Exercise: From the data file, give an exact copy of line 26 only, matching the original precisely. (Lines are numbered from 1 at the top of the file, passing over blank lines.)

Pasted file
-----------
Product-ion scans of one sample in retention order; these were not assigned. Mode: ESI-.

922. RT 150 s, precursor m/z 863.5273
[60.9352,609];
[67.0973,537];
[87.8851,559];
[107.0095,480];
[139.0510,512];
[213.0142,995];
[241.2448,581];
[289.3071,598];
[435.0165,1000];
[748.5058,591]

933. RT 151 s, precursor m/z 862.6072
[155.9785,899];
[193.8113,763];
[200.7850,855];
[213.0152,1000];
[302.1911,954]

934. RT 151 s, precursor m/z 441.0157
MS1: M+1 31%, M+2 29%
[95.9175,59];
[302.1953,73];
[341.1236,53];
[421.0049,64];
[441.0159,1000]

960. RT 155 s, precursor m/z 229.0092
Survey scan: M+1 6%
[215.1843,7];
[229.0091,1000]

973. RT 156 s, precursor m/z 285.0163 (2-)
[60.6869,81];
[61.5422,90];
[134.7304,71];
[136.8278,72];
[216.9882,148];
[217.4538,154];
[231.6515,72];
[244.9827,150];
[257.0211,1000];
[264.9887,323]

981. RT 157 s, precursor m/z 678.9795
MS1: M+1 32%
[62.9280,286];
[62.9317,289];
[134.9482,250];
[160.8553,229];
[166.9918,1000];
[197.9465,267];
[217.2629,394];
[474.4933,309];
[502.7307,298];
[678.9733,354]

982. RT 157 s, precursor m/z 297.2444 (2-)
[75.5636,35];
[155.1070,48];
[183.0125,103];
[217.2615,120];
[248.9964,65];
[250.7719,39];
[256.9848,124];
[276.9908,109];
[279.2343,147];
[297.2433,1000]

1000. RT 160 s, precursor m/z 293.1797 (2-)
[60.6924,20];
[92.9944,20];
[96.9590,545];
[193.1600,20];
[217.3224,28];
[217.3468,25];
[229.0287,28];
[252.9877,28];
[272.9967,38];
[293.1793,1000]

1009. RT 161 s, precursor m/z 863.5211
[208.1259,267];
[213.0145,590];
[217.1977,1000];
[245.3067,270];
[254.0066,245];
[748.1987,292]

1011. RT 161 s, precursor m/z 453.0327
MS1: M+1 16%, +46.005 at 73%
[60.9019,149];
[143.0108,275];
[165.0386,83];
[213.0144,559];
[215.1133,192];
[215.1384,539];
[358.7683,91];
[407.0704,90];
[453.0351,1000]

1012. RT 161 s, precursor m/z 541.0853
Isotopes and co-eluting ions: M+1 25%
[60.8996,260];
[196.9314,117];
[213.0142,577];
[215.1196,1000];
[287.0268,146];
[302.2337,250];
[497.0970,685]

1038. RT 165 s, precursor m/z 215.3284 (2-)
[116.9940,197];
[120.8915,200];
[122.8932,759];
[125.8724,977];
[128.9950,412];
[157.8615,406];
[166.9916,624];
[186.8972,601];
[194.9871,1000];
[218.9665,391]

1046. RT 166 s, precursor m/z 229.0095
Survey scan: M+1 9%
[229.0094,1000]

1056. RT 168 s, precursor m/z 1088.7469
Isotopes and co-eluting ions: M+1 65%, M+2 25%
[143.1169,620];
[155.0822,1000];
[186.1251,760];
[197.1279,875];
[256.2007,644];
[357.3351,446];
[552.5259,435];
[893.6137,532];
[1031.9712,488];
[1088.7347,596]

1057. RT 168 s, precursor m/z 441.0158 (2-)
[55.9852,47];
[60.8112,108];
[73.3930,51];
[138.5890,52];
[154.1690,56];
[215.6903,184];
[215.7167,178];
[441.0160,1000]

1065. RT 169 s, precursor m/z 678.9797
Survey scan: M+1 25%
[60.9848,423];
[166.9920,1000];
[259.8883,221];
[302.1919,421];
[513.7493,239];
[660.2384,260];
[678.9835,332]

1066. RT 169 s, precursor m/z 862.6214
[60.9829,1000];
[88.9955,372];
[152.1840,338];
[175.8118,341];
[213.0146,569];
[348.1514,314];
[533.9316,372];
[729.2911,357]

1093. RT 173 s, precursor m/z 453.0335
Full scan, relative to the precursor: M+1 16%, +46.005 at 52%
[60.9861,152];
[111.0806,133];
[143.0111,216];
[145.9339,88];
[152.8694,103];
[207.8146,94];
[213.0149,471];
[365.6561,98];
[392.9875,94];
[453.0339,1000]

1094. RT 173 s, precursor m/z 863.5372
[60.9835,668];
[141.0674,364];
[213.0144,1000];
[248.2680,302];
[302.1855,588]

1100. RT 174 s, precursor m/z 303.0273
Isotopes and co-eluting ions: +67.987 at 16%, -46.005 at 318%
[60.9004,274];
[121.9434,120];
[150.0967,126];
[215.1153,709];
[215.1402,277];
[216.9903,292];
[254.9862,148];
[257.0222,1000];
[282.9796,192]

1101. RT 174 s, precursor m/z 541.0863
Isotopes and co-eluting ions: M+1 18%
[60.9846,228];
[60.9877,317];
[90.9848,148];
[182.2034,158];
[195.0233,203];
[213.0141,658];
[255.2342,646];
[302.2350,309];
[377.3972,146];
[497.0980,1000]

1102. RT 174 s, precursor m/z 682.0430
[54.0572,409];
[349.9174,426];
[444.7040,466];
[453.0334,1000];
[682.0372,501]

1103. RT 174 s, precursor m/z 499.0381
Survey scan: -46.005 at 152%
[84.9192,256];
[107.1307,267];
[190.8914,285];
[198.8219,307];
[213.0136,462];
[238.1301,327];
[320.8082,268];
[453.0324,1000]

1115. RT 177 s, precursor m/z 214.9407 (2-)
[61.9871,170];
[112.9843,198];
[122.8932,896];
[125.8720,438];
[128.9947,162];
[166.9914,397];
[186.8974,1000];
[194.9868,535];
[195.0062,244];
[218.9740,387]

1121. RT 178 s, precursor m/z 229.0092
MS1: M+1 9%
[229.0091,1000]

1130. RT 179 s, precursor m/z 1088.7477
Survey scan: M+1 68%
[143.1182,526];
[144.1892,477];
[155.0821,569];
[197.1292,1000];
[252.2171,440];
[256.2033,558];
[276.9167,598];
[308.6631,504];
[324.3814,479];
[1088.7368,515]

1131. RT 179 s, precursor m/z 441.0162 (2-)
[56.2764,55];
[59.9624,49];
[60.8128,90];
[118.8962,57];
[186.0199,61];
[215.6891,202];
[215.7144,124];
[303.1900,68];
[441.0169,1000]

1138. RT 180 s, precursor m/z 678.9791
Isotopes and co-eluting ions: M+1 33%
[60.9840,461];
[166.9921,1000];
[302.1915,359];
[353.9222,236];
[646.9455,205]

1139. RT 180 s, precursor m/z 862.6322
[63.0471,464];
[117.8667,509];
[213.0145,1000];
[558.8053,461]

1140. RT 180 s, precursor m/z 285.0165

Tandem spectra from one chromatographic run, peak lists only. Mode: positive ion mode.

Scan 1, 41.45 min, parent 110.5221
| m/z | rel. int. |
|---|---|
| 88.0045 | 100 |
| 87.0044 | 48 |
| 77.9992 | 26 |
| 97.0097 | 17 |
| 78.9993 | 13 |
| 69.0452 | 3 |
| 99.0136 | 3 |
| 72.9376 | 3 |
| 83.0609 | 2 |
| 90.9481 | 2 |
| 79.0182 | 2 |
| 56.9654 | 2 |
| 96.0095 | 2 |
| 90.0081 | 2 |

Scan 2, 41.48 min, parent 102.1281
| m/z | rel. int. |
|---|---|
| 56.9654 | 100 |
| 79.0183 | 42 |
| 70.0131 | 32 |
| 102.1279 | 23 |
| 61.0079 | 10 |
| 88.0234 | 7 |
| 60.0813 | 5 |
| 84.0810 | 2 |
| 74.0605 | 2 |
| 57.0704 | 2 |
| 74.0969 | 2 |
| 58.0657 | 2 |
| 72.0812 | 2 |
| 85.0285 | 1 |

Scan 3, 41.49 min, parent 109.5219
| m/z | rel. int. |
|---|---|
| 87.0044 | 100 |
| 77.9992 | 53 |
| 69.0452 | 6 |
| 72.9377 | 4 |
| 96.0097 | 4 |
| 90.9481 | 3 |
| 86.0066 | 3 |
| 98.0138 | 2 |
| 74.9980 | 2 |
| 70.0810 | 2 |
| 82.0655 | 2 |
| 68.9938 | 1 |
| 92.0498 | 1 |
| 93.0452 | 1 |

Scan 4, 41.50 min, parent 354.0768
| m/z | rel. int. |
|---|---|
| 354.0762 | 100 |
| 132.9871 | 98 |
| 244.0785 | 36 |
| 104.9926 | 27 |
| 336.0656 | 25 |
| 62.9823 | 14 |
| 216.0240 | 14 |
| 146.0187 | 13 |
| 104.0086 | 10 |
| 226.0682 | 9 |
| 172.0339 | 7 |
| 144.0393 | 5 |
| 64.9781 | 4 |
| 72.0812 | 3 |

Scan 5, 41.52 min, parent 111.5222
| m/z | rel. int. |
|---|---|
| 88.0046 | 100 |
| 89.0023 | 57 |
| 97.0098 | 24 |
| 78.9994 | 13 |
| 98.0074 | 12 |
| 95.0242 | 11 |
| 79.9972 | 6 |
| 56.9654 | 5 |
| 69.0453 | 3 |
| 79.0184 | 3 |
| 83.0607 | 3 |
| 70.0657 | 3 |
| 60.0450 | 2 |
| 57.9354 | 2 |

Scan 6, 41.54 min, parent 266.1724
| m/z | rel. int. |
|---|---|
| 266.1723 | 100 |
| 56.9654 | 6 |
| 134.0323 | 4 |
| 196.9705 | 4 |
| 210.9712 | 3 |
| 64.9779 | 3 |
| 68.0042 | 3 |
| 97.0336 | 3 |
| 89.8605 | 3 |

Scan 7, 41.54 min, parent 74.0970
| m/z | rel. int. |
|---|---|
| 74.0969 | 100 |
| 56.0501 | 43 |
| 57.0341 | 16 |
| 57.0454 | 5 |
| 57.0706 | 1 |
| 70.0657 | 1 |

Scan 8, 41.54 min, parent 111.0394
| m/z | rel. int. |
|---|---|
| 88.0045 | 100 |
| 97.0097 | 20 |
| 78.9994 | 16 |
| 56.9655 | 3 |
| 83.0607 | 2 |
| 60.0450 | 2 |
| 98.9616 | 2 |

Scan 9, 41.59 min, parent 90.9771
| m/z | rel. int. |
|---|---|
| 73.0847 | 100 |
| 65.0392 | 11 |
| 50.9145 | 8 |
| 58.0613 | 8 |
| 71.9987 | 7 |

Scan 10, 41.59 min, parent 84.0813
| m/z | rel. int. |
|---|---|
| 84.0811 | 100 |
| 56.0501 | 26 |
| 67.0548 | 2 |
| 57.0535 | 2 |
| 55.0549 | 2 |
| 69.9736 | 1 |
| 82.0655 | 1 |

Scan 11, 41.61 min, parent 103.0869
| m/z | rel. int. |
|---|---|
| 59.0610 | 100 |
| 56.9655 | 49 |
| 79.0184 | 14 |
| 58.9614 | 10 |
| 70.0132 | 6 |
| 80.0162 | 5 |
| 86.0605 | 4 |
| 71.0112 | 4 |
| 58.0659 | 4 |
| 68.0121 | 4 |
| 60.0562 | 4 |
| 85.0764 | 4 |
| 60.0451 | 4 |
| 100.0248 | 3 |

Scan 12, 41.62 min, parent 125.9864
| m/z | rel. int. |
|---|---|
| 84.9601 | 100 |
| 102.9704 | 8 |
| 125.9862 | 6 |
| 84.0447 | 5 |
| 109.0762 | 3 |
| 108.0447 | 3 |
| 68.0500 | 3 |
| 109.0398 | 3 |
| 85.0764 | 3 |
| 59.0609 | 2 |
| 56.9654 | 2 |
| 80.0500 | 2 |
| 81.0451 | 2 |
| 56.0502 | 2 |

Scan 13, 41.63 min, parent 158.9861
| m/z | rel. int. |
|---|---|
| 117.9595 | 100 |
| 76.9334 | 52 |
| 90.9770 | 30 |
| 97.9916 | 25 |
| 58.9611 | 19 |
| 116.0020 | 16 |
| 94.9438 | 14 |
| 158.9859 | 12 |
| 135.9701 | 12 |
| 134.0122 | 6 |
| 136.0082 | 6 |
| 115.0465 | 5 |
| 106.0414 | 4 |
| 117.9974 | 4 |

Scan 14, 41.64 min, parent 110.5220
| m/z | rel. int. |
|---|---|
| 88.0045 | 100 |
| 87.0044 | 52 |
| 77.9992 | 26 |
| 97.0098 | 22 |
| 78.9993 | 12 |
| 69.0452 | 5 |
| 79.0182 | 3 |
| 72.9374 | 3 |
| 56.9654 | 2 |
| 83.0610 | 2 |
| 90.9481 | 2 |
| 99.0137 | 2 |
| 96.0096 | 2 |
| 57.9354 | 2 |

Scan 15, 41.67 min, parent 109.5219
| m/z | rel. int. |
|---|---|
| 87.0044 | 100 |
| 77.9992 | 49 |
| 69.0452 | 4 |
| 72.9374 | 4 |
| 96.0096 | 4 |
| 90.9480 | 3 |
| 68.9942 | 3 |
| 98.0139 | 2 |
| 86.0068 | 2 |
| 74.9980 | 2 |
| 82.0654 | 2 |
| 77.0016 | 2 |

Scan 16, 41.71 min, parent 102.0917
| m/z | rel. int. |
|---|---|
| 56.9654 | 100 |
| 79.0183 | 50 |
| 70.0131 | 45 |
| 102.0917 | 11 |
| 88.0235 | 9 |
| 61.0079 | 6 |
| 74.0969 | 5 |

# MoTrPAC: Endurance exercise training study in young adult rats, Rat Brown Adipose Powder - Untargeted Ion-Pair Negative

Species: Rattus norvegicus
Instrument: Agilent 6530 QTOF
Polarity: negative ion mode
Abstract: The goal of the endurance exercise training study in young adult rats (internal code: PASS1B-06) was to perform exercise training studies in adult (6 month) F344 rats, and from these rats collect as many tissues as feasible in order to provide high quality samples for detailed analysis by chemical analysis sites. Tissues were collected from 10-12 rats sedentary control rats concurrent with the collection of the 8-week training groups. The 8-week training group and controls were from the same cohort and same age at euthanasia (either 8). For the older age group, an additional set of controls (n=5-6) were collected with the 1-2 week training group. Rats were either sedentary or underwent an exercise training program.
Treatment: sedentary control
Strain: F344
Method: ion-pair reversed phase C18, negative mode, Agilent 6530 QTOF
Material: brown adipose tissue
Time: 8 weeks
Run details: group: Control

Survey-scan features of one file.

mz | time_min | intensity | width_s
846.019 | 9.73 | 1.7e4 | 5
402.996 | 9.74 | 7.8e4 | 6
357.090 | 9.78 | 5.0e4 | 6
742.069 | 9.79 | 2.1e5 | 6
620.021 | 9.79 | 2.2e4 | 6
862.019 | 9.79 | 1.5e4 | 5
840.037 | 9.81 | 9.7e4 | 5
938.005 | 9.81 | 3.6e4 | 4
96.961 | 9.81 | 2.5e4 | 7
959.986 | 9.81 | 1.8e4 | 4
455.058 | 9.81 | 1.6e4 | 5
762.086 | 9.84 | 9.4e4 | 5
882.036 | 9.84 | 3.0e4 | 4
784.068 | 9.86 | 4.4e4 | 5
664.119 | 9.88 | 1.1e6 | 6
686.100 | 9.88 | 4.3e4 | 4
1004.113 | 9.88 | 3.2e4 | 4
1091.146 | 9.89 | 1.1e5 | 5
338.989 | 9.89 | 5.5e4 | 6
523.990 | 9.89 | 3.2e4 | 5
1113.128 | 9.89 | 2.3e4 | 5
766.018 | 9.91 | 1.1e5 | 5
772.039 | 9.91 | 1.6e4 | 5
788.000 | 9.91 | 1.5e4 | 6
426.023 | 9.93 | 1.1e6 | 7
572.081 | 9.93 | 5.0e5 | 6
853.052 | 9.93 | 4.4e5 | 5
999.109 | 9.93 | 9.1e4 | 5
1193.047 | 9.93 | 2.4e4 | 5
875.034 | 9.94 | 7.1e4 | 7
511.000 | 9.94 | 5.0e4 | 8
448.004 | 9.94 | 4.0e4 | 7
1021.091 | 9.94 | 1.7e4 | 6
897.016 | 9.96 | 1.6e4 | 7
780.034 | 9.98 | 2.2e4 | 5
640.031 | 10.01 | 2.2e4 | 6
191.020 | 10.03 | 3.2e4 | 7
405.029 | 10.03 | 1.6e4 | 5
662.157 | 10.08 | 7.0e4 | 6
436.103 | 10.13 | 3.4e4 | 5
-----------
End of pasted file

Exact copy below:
960. RT 155 s, precursor m/z 229.0092